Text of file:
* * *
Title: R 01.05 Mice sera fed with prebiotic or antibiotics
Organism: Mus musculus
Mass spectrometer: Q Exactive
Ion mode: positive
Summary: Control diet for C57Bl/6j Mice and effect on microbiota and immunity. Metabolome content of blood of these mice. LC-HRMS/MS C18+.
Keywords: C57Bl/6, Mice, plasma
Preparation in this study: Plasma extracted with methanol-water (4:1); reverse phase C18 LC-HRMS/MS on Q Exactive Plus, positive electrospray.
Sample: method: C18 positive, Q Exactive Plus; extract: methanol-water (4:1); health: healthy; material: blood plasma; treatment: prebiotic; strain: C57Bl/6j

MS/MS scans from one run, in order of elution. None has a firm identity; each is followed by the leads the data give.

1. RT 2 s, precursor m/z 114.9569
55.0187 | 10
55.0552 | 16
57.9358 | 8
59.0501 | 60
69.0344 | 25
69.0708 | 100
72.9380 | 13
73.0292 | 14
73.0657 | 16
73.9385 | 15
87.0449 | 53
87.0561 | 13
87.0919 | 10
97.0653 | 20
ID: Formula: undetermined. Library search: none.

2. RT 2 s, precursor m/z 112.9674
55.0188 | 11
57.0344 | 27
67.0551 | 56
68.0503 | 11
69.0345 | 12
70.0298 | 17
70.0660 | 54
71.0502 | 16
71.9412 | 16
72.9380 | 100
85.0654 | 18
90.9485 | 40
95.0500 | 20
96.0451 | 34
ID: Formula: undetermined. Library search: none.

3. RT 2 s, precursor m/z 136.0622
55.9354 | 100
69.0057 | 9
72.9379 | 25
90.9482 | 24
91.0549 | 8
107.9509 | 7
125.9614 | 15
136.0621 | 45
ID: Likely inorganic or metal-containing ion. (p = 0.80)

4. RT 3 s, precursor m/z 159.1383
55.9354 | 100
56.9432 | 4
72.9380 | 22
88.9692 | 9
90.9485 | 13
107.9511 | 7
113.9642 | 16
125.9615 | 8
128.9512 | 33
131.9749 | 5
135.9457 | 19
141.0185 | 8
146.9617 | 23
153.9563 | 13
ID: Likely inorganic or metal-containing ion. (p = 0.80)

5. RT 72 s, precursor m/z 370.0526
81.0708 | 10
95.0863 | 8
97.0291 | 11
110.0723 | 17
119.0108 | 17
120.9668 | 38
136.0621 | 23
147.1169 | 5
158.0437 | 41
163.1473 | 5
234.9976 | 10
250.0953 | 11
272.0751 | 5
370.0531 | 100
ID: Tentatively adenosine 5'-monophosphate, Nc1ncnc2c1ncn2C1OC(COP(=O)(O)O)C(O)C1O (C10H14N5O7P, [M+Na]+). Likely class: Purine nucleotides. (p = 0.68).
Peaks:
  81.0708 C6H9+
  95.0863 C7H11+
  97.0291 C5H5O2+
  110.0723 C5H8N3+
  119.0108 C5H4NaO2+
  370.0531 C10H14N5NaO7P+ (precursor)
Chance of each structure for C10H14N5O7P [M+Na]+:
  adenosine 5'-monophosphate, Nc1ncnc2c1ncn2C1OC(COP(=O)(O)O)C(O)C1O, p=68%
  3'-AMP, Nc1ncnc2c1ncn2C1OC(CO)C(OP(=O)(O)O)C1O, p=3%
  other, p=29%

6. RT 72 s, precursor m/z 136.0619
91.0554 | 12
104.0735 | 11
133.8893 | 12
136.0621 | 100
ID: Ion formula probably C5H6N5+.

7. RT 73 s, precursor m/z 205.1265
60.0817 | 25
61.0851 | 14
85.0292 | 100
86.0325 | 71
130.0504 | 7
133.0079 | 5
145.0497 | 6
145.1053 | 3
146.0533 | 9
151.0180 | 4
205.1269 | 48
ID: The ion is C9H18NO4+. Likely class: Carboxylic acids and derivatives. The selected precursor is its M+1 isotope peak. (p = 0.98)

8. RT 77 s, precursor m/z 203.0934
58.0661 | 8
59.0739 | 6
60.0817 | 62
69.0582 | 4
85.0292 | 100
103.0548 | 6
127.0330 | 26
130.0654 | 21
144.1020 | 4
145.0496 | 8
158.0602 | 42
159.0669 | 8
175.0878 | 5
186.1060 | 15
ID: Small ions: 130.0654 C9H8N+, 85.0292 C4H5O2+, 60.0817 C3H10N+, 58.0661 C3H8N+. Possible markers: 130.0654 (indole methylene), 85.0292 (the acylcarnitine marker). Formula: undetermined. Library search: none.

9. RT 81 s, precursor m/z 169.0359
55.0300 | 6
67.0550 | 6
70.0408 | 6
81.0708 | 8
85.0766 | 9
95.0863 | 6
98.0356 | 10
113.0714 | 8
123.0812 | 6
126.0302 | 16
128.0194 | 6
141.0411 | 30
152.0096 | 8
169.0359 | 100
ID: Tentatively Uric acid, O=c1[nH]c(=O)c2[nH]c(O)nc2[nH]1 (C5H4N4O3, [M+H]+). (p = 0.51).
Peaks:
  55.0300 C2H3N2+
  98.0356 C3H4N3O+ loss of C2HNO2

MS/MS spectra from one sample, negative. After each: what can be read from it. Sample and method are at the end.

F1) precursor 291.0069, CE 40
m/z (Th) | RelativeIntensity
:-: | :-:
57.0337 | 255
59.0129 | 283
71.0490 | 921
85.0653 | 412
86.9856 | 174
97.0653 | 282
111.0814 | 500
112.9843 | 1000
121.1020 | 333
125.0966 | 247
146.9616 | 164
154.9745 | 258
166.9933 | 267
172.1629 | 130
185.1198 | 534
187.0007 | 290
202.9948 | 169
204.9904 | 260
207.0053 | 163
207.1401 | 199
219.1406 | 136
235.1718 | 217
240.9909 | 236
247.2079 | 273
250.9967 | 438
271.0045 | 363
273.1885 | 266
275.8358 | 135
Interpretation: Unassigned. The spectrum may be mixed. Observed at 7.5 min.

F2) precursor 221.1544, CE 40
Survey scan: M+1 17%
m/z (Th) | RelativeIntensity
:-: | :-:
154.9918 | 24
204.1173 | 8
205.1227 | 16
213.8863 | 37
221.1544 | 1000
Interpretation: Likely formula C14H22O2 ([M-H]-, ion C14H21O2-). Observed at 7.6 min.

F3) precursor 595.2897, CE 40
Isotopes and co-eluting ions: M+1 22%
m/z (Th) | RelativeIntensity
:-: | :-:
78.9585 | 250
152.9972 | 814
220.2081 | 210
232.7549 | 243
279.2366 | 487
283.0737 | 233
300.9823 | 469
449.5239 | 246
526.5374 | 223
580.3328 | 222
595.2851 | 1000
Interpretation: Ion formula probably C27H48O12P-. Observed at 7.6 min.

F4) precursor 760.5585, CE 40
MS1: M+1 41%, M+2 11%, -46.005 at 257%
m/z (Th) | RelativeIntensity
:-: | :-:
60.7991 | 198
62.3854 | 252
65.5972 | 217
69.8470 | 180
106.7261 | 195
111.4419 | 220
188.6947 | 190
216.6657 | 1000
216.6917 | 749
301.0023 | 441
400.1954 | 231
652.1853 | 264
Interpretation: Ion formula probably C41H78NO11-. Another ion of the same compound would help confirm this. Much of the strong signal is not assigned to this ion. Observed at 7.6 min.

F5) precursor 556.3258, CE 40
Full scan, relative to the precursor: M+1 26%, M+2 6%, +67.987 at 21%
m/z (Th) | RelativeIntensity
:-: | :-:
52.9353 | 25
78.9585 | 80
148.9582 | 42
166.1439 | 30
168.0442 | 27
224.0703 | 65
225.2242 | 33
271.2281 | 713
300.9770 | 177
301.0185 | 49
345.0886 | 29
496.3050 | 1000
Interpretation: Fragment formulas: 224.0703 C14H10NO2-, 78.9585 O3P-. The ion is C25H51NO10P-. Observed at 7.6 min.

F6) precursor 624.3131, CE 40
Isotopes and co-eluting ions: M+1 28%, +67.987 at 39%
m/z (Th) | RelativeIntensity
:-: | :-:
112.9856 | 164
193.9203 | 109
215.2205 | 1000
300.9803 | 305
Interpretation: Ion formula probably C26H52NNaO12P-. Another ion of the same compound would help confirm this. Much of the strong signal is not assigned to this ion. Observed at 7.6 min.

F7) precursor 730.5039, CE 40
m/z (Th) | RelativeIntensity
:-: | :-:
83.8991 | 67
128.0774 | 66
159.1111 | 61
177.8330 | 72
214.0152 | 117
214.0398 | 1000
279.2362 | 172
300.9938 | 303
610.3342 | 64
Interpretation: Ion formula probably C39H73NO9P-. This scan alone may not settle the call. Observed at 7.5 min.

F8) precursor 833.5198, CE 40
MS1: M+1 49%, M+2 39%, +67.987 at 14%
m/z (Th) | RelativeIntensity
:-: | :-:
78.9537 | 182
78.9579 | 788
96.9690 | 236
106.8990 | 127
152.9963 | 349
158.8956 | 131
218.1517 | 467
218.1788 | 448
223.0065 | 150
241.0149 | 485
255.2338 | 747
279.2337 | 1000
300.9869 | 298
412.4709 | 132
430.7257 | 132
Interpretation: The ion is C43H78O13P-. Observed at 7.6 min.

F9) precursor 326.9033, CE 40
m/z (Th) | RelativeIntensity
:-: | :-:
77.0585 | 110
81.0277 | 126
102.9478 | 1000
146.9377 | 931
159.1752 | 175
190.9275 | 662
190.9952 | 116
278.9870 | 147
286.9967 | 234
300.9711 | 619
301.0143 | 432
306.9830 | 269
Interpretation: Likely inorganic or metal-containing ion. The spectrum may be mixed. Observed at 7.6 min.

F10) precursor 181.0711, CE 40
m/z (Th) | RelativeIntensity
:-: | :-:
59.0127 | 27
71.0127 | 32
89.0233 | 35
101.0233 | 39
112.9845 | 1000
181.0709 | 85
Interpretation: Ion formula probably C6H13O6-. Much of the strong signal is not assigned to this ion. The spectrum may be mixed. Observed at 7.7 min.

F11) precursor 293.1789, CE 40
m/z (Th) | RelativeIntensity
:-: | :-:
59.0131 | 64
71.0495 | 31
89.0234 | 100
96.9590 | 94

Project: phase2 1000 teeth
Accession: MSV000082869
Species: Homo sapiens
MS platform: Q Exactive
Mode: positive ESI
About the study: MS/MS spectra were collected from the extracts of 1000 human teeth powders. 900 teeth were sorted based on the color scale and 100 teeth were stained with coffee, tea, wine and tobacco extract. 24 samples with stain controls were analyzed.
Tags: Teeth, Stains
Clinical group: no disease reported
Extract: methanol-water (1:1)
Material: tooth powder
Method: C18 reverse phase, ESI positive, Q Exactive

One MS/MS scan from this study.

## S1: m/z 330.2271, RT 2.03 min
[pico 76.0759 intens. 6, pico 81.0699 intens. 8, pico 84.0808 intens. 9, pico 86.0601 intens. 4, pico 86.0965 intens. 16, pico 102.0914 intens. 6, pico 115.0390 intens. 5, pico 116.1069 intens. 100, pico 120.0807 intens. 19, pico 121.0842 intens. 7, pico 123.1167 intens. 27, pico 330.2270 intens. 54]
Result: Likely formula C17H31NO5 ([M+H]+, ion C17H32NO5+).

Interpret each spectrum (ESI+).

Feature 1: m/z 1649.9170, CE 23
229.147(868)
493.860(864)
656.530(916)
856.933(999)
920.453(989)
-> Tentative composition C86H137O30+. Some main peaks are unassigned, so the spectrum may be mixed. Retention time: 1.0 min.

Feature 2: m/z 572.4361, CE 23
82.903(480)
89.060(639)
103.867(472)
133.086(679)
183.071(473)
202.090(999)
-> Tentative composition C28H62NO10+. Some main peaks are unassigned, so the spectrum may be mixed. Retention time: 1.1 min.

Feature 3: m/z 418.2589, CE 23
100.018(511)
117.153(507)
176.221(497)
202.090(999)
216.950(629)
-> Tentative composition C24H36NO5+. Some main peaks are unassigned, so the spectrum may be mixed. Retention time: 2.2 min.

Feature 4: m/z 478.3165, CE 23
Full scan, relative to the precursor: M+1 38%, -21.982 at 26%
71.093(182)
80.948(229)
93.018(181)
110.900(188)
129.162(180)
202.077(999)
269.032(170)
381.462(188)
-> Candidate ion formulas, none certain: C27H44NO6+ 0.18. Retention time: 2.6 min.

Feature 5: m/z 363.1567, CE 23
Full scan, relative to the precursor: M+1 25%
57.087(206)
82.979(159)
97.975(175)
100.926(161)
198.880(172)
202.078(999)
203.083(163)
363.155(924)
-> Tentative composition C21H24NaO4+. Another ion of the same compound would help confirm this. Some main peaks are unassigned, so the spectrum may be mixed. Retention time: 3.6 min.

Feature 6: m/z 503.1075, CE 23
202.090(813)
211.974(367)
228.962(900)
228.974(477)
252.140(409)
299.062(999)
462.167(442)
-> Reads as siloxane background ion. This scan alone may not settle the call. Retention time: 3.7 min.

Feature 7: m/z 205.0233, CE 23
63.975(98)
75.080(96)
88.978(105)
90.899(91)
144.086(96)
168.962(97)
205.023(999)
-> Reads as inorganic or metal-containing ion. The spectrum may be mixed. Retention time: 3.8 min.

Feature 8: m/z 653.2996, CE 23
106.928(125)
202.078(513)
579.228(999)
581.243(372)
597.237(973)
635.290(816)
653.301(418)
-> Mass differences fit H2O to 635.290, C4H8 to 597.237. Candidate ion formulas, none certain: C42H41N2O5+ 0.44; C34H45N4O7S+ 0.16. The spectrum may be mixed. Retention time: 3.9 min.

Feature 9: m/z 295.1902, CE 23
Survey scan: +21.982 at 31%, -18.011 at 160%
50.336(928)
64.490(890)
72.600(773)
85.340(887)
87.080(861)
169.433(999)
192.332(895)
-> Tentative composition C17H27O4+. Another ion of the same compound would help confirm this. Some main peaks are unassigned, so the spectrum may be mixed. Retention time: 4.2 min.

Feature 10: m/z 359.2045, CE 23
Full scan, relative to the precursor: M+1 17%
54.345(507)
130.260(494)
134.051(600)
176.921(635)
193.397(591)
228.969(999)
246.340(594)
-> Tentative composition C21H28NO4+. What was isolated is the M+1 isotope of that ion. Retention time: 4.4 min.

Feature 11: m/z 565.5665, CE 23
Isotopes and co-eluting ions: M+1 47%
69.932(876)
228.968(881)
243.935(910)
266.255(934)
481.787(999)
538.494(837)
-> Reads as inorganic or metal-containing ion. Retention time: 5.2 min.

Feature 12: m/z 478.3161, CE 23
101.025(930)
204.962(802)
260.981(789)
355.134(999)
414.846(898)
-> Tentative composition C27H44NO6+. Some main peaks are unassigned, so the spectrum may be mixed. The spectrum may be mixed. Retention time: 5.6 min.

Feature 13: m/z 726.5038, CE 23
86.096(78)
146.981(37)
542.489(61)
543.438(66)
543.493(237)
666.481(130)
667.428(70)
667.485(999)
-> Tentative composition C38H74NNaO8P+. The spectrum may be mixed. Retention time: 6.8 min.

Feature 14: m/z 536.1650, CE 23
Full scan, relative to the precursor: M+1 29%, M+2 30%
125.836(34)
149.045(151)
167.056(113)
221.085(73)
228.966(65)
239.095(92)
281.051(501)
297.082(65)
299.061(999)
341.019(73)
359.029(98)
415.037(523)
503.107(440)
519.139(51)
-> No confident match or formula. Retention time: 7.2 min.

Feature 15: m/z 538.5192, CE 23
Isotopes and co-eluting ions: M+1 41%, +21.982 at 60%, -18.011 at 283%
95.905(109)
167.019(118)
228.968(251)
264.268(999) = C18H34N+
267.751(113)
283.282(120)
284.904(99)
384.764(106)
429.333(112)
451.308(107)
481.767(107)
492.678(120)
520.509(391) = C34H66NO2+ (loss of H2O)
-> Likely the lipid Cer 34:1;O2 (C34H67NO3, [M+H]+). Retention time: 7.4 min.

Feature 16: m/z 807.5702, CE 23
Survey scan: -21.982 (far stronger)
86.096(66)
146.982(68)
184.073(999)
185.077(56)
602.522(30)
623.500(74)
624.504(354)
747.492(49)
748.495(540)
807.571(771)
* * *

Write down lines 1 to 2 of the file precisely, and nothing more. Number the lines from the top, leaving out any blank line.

Title: R 01.05 Mice sera fed with prebiotic or antibiotics
Organism: Mus musculus